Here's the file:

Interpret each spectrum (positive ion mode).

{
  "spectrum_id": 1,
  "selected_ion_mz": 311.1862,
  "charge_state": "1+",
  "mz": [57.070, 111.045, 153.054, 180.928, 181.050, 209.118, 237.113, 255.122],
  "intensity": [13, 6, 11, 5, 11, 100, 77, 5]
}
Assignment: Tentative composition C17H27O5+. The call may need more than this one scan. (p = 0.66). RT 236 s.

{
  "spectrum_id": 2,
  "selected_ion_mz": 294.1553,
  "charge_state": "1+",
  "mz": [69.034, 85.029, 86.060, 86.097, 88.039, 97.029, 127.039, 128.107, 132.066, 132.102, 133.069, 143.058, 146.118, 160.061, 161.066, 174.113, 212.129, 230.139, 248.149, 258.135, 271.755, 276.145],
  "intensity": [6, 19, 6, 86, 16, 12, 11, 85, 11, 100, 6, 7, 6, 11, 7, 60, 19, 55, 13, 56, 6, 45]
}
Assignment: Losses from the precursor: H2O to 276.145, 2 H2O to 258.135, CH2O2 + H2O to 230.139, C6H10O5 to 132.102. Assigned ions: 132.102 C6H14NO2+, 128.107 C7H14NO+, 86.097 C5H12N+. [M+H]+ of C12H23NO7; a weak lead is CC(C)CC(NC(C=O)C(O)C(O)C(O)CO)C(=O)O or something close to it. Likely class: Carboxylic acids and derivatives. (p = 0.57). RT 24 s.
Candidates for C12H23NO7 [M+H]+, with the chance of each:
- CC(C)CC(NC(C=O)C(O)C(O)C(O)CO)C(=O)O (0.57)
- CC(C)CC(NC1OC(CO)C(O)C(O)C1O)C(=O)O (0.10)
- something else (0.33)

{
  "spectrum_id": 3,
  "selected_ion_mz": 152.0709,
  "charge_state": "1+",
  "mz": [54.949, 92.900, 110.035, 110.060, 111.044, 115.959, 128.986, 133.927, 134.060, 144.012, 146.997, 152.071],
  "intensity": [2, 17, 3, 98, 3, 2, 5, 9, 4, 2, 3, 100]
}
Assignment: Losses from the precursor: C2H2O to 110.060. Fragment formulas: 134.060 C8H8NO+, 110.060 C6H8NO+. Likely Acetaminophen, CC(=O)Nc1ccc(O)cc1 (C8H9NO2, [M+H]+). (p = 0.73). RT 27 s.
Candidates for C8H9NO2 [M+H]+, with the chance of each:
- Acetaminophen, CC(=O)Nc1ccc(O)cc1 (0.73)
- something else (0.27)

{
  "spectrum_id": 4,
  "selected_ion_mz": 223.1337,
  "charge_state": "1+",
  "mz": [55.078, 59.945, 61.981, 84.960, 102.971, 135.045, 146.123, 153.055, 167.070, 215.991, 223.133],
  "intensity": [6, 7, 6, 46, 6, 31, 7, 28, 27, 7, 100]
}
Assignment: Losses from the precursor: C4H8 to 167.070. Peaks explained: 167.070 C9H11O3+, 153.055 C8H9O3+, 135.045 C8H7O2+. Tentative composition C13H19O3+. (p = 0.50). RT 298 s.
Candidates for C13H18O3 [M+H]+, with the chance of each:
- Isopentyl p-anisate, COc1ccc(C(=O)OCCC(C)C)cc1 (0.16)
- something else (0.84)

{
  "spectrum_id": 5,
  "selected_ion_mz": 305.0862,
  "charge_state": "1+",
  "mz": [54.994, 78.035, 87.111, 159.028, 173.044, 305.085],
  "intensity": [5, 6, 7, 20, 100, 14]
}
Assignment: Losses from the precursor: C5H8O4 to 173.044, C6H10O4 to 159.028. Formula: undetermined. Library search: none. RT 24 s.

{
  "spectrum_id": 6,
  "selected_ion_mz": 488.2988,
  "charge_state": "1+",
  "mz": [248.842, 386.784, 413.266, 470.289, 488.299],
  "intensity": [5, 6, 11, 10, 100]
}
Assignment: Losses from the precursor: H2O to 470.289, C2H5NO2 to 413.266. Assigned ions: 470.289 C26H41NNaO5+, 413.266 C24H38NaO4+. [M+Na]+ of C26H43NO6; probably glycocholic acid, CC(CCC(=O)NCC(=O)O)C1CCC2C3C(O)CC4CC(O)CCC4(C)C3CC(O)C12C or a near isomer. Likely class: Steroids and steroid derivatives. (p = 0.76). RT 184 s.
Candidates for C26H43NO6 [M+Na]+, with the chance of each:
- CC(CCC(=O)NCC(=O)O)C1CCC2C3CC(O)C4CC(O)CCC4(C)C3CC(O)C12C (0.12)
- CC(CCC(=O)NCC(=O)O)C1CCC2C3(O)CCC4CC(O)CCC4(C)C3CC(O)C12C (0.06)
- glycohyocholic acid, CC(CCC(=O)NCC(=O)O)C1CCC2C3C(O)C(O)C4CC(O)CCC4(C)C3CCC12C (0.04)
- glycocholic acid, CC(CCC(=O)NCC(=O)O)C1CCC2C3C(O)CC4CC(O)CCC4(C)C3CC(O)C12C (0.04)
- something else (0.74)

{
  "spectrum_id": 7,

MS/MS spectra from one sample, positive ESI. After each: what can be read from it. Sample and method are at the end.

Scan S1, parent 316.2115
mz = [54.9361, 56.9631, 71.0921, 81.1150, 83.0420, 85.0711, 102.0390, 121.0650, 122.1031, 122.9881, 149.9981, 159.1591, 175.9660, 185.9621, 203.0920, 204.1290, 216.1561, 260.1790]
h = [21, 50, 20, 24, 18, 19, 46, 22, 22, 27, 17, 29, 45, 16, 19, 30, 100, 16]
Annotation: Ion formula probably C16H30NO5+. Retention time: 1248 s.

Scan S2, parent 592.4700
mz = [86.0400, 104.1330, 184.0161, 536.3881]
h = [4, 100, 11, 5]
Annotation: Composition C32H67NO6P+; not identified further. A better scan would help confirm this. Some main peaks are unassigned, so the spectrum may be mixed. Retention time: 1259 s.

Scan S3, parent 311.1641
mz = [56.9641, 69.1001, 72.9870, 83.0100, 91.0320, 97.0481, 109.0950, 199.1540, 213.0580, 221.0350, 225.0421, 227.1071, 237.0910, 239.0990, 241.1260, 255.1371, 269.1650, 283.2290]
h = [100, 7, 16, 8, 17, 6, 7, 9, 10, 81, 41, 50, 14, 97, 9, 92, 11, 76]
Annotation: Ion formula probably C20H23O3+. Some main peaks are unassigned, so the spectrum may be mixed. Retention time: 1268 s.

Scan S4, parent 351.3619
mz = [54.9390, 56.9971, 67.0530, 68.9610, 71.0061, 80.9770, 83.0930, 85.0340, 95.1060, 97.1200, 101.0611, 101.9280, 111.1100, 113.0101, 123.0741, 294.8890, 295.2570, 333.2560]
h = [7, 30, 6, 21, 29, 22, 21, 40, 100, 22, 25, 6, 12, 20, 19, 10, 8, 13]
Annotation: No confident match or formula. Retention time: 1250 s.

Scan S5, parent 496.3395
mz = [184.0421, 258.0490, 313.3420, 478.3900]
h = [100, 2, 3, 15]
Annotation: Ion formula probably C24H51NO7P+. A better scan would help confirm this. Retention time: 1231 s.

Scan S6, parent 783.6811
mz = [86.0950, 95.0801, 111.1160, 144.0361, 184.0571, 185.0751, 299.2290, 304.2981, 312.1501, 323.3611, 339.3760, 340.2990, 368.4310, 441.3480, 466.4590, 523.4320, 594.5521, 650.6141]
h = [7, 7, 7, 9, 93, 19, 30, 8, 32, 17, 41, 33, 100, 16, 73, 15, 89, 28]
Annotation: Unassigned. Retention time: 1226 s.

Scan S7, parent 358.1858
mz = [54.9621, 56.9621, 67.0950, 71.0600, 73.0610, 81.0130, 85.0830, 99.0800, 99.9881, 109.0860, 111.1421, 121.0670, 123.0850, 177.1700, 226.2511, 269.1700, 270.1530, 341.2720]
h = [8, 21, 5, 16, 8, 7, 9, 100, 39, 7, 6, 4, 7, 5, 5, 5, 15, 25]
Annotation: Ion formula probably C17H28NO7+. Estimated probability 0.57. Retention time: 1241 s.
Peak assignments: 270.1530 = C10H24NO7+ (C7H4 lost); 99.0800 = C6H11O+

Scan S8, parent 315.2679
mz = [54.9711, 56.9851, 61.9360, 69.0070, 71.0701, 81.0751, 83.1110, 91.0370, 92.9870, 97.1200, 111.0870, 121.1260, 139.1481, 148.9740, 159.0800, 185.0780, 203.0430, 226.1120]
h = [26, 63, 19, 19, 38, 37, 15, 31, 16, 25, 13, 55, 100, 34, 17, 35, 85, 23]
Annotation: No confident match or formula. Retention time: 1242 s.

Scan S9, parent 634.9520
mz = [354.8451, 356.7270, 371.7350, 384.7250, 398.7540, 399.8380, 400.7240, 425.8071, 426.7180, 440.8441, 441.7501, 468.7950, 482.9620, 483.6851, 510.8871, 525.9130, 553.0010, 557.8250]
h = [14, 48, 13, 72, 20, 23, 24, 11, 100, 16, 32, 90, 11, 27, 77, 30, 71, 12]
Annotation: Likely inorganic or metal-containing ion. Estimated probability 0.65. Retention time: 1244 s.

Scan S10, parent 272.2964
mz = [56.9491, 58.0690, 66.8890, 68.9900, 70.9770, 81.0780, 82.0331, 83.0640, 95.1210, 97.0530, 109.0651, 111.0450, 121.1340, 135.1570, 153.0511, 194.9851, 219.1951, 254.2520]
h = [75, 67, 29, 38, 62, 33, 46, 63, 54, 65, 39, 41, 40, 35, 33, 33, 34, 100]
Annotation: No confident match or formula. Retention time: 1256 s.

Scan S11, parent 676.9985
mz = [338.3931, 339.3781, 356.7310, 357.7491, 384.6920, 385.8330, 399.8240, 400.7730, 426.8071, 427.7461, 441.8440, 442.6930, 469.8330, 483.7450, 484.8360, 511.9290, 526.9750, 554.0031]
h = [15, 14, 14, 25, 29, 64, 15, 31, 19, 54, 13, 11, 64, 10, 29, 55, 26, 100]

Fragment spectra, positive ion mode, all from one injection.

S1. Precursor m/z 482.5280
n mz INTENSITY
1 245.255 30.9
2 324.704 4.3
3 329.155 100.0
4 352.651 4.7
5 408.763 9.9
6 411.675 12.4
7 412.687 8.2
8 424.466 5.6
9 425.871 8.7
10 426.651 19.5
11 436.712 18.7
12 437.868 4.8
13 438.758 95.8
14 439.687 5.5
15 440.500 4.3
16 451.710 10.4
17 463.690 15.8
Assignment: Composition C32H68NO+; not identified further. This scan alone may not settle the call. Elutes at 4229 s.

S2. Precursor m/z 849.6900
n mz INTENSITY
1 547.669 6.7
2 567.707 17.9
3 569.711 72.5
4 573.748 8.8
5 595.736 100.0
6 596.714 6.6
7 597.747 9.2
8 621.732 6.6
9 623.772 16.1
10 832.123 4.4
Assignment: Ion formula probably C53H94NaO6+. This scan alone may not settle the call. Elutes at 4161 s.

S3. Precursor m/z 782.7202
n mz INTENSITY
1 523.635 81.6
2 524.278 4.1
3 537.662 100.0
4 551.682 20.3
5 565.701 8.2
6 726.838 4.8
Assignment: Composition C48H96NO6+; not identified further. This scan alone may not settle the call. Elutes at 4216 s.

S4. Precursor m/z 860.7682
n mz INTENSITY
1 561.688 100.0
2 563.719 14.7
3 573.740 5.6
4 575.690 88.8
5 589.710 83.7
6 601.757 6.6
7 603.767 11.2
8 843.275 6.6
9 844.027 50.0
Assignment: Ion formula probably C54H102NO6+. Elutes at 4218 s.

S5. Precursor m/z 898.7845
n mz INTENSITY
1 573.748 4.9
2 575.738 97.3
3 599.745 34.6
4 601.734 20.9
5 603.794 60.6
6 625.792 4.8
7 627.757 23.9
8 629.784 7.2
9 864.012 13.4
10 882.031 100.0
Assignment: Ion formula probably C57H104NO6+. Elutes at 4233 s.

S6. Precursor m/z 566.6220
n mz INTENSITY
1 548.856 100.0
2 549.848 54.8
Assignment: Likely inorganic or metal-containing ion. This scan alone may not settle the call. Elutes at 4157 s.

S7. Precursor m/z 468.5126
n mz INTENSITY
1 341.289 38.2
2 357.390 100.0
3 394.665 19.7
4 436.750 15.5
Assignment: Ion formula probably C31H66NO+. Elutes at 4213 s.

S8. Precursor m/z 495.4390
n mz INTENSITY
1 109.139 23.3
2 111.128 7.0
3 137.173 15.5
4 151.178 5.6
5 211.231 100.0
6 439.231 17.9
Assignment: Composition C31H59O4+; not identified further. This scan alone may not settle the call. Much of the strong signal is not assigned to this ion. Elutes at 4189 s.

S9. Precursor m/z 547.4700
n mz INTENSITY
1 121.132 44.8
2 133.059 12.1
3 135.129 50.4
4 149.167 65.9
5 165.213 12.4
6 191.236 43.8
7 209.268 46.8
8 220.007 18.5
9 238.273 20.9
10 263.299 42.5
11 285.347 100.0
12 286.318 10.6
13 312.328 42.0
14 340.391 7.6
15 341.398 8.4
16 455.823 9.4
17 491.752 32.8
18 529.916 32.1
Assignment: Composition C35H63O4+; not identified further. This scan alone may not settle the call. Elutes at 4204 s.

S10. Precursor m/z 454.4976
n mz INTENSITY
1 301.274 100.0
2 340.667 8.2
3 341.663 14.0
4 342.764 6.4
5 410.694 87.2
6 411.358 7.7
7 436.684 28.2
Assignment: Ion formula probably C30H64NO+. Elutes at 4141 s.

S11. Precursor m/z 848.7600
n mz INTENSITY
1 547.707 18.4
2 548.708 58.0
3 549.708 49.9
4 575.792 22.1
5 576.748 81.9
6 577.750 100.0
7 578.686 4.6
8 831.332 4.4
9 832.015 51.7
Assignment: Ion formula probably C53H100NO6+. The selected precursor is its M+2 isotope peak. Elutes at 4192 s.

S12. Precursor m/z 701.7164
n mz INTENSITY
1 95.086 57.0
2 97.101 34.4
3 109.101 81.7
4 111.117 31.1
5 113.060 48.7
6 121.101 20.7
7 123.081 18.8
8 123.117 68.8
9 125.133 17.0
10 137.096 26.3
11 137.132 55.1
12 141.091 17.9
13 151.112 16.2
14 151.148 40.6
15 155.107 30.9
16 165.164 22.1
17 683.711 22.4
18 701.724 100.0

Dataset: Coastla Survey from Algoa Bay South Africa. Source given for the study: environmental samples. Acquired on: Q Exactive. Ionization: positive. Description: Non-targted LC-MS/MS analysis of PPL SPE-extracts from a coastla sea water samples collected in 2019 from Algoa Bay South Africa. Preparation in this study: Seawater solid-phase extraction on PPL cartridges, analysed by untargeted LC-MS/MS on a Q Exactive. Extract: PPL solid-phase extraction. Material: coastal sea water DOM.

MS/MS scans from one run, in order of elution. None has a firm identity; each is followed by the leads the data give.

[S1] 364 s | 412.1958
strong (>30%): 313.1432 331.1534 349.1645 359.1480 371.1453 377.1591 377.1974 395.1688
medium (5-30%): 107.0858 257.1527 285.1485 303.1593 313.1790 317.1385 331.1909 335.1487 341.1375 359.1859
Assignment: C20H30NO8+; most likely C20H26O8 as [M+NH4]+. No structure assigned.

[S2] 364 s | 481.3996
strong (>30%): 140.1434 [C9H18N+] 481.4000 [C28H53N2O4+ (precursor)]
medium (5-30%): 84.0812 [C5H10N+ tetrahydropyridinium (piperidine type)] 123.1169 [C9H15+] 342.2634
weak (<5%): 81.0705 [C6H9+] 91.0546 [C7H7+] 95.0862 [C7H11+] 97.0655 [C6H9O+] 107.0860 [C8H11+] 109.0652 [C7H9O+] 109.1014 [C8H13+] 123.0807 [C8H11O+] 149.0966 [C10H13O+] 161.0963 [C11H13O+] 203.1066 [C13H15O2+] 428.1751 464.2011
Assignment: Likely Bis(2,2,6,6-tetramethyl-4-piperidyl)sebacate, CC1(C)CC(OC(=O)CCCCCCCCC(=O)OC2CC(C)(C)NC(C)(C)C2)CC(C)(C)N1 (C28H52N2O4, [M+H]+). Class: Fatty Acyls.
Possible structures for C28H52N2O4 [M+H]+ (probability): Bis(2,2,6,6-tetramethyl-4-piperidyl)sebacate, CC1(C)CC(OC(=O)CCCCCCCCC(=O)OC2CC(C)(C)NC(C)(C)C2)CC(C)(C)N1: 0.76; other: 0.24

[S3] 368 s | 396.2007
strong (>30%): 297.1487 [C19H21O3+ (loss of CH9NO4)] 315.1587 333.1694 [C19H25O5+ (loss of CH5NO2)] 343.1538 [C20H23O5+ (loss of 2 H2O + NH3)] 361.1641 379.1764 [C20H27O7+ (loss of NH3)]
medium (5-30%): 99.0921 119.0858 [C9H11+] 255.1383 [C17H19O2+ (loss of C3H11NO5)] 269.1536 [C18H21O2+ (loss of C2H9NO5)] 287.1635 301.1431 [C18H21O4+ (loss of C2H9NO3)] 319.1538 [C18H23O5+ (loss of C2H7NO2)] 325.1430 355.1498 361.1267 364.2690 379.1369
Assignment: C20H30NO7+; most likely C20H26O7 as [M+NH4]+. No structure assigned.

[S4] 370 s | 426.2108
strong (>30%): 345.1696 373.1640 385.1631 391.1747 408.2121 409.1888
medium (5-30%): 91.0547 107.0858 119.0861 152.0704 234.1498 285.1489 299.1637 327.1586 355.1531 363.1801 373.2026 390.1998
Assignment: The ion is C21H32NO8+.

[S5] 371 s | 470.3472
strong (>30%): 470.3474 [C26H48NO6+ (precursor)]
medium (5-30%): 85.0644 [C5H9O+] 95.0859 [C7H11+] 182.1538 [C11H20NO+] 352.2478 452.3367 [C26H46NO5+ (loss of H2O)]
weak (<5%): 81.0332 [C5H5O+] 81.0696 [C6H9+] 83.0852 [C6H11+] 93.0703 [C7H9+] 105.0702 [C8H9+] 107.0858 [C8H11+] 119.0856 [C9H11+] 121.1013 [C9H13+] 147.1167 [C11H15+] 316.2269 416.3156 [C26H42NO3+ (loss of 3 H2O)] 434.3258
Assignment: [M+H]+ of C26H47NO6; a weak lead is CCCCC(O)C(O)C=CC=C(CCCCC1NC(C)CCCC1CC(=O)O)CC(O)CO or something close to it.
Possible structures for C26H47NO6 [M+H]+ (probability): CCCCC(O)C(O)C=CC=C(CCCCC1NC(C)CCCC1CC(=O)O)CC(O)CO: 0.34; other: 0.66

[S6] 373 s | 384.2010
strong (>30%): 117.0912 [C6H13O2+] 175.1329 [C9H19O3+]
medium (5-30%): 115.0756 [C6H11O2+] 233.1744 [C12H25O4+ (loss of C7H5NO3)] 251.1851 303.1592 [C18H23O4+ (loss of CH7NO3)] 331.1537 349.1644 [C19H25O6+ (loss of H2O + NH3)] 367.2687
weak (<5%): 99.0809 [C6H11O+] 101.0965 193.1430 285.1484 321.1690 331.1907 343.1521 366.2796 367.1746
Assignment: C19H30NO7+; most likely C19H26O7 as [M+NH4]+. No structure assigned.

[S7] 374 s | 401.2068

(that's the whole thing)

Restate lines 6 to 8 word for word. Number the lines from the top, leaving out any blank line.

  "mz": [57.070, 111.045, 153.054, 180.928, 181.050, 209.118, 237.113, 255.122],
  "intensity": [13, 6, 11, 5, 11, 100, 77, 5]
}